This article was first published on The Lawyer, you can view it here: www.thelawyer.com
Ever since I can remember, I always wanted to be a lawyer. But I grew up in a less well-off part of Lancashire and didn't have the kind of education that would stand out on a CV. My school didn't have prefects or a head boy and girl and we weren't encouraged to do our Duke of Edinburgh Award. My working class background made it more difficult to get that first foot in the door, but I was determined to make my dreams a reality.
My parents separated when I was 14. My Mum had very little money and four kids to raise. We lived a pretty much hand to mouth existence and relied on free clothing vouchers for our school uniforms. From a young age I became aware that life was a struggle.
Following their divorce, my Mum had what I would probably recognise now as a nervous breakdown. She was trying to hold down three jobs to pay for everything, alongside fighting my Dad for custody of my younger brother and sister. There was so much emotional turmoil in my life and it was difficult to remain focused and positive, especially when I was taking my GCSEs. However, my drive and determination alongside the fact I wanted to make my parents proud of me never faltered. I ended up leaving school with 11 GCSEs.
I often went without as a child. Therefore I wanted to make sure that I could afford some of the nicer things in life and to make sure my children had a comfortable life. Unfortunately, I didn't get the grades I needed for the universities that I'd applied for. My parents' relationship became really messy so we ended up moving home midway through my A Levels. As this meant a change of school and A Level courses, it resulted in me dropping a grade in one of my subjects. I had to go through clearing and luckily managed to secure a place at a Polytechnic University in Manchester where I studied Law with French.
To support myself, I took up a part-time job in telesales five-nights a week just to make ends meet. At the same time I somehow had to find time to study for my exams. Following University, I couldn't afford to do unpaid legal work experience and so I had to juggle a number of jobs including telesales and nightclub promotions – a far cry away from life in law.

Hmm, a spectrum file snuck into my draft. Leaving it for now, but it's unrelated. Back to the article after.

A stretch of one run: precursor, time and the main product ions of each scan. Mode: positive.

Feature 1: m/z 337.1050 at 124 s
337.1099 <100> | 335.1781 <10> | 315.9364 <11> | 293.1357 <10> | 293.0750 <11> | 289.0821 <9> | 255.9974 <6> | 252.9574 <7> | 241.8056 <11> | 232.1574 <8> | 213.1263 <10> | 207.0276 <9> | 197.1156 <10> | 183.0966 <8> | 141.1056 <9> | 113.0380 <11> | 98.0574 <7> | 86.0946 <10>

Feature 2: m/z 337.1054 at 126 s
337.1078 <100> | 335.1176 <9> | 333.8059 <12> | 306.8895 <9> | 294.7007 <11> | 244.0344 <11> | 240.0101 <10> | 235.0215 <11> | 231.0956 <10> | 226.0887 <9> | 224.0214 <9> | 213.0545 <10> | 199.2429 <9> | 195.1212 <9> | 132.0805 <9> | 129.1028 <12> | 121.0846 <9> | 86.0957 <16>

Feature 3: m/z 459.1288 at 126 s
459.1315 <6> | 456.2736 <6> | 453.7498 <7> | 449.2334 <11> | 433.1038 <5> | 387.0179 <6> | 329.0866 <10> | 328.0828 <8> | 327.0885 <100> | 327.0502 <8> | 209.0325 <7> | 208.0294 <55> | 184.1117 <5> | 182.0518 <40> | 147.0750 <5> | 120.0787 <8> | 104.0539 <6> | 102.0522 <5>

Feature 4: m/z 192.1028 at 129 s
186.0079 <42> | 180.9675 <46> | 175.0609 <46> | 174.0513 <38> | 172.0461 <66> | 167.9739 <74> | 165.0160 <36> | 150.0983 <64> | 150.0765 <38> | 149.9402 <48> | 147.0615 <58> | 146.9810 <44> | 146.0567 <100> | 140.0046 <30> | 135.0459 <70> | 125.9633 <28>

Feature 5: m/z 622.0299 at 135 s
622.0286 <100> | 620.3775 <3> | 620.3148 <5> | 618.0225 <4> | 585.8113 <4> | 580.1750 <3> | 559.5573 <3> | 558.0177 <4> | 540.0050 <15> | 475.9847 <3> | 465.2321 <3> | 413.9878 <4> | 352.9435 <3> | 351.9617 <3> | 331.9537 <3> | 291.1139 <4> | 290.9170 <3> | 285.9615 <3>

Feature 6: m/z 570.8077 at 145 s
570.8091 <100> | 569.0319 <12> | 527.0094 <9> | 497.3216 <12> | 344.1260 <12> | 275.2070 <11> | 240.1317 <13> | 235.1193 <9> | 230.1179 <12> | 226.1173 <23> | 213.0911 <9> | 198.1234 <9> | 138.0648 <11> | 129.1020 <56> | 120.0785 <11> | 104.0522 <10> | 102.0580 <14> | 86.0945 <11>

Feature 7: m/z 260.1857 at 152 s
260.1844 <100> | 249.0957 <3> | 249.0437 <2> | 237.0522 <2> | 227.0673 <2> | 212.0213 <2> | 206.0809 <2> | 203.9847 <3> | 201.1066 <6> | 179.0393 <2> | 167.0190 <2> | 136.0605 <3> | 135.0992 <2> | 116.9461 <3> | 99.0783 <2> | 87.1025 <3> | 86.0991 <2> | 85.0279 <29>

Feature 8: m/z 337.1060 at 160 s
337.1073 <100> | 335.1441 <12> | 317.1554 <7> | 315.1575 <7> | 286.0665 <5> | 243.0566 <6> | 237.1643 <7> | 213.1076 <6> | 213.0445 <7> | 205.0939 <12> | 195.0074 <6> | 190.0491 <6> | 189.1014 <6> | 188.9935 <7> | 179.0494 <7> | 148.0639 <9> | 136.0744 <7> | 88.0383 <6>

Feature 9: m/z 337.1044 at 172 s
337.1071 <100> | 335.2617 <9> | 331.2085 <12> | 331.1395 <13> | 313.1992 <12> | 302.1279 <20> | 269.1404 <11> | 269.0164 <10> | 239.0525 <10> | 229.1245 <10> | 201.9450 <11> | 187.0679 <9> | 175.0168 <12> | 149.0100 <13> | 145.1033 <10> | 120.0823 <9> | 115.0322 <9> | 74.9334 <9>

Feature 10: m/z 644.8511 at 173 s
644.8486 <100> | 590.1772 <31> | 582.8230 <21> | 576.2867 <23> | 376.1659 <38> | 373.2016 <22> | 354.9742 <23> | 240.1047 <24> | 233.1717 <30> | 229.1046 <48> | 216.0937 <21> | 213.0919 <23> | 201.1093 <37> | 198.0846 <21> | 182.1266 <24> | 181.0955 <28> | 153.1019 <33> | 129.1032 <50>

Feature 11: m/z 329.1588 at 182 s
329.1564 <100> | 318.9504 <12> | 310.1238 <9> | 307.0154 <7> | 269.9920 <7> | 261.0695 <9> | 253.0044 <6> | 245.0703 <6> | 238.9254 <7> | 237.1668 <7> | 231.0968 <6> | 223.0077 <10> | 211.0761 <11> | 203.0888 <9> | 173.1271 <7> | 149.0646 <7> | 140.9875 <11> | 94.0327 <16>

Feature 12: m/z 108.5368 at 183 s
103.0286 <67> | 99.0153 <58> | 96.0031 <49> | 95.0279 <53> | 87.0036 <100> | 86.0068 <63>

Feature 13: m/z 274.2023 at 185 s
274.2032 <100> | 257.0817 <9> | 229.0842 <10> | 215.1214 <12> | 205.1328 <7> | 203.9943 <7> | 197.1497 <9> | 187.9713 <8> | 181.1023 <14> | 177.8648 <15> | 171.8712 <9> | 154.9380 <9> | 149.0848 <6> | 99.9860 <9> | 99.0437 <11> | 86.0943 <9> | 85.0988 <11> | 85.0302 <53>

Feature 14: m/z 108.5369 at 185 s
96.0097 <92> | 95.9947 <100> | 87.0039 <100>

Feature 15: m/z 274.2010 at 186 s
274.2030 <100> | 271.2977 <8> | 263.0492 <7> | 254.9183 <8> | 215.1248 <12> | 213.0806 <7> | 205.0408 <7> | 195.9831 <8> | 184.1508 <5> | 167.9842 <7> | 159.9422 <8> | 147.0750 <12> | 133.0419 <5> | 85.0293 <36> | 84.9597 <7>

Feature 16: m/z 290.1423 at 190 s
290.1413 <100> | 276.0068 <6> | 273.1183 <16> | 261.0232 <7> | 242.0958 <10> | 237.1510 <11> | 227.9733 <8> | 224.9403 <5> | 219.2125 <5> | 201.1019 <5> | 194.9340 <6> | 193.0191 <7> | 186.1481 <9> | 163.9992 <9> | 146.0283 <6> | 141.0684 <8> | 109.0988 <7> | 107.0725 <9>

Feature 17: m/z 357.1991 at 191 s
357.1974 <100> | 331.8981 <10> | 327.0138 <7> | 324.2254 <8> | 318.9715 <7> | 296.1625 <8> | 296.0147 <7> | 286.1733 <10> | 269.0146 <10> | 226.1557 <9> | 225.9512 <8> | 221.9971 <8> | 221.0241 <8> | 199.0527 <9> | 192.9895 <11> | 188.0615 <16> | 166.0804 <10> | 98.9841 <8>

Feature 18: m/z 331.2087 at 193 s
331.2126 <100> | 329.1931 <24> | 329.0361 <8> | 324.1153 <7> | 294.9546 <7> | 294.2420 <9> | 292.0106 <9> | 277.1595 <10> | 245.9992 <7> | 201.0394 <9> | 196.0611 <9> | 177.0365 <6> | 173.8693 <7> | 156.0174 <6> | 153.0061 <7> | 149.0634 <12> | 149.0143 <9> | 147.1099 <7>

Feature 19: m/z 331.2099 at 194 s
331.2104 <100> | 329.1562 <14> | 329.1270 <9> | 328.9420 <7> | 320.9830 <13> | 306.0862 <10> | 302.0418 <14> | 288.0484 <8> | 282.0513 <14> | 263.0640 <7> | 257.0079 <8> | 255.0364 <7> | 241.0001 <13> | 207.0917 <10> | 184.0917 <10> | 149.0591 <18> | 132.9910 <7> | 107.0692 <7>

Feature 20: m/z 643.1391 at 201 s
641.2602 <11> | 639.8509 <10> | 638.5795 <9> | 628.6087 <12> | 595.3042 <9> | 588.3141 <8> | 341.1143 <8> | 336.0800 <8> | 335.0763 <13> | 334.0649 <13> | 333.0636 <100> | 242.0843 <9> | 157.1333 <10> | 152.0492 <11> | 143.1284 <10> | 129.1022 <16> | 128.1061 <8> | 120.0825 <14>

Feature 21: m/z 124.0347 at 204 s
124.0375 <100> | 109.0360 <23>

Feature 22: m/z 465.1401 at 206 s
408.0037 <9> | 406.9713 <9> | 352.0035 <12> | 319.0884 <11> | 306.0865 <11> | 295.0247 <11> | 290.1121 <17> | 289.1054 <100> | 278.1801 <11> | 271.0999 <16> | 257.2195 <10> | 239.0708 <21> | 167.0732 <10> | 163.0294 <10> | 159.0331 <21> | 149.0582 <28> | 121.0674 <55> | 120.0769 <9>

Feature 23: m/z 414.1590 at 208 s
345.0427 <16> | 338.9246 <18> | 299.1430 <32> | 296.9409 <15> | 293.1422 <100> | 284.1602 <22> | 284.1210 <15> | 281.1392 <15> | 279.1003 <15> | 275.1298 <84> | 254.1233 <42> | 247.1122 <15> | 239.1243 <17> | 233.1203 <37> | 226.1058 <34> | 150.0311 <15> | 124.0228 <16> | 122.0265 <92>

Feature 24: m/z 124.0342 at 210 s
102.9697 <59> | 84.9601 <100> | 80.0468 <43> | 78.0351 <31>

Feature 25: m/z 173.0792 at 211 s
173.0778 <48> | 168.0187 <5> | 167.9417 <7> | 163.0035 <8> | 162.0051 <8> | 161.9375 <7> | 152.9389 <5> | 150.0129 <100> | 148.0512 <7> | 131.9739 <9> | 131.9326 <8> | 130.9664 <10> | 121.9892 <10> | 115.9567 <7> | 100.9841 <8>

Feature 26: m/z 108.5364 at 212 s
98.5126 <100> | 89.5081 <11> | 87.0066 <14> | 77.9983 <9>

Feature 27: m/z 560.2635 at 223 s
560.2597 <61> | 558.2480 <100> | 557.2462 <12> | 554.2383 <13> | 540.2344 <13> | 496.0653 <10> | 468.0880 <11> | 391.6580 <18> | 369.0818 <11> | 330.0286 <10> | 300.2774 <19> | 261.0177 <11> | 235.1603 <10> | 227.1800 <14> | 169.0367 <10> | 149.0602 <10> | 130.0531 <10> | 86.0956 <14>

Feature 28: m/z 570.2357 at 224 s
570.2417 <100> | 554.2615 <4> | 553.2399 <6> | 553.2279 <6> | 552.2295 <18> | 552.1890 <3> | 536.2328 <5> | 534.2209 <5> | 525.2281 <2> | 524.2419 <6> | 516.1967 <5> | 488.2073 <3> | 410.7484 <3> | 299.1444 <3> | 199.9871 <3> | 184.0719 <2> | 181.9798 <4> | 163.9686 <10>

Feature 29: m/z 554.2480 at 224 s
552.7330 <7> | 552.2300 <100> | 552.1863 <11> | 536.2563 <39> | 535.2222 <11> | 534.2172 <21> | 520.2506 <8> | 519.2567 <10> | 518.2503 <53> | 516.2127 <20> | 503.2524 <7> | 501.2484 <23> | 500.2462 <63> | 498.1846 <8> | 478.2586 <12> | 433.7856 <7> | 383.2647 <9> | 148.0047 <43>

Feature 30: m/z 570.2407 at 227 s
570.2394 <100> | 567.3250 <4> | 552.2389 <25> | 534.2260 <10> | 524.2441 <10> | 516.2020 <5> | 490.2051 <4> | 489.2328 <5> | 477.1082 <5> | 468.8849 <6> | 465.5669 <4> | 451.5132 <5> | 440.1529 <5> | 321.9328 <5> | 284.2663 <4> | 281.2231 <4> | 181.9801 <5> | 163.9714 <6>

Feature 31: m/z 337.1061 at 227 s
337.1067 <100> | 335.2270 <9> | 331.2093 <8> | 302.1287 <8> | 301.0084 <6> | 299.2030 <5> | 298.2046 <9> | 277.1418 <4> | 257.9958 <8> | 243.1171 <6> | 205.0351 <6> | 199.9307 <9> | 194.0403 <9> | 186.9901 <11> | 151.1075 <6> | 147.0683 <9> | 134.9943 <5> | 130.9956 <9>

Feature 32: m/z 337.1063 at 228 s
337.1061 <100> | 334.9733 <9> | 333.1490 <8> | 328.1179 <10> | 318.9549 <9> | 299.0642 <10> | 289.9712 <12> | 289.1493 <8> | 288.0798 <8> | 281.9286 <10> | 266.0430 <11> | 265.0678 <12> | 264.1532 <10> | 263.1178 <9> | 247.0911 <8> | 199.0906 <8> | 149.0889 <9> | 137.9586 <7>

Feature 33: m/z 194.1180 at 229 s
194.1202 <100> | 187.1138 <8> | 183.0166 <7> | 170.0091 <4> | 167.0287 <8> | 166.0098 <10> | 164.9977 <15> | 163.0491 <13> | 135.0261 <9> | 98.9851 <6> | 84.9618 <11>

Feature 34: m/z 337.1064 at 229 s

It took me three years to land an interview for a training contract, despite applying to around 50 places each year. I didn't feel at the time that my gender was a barrier to my progress, but looking back it probably was. I was more aware then of a lack of social mobility in the sector and how my working class background and Polytechnic education didn't quite fit. I either received rejection letters or heard nothing at all. In the end, I secured a training contract as a wonderful lecturer on the Legal Practice Course (LPC) provided a recommendation to Cobbetts after seeing how hard I worked.
Finally I was being taken seriously - it was the most amazing feeling in the world! All I wished was for someone to give me a chance. I was eternally grateful that finally somebody had. Once I joined Cobbetts I was fortunate in that I was 'sponsored' from a very early stage by a senior partner after he spotted promise in me. He looked out for me by giving me opportunities, speaking positively about me and providing guidance. It made the world of difference and I owe a lot to him.
The support and guidance I received through my career has made me want to do the same for others at DWF. As a result, I am involved with DWF's Diversity & Inclusion Leadership Group which supports the implementation of the business's diversity and inclusion strategy. I sit on both the Flexible & Agile working and Gender strands which aim to identify any barriers that impact the progression of women at DWF and to help women navigate a career in line with their aspirations and ability. I also volunteer for DWF's award winning 5 STAR Futures programme, which was created to enable aspirational young people to unlock their potential by developing their confidence and employability skills.
I love watching someone with real promise grow and become successful. I have a track record of developing paralegals who come into my team with very little experience but leave regarded as excellent lawyers. I try my best to assist them with their journey.
I have three pieces of advice for young women who are struggling to start their legal career:
- Keep as many options open as possible;
- Persevere, even if you encounter lots of rejections initially; and
- Work hard, because people will notice and will be more likely to sponsor and assist you.
I am thankful to look at my career now and know that I have achieved most of what I had set out to do. Now, my focus has turned towards doing what I can to help others – including my own daughter, Raili, who is applying for training contracts herself at the moment. My life has come full circle!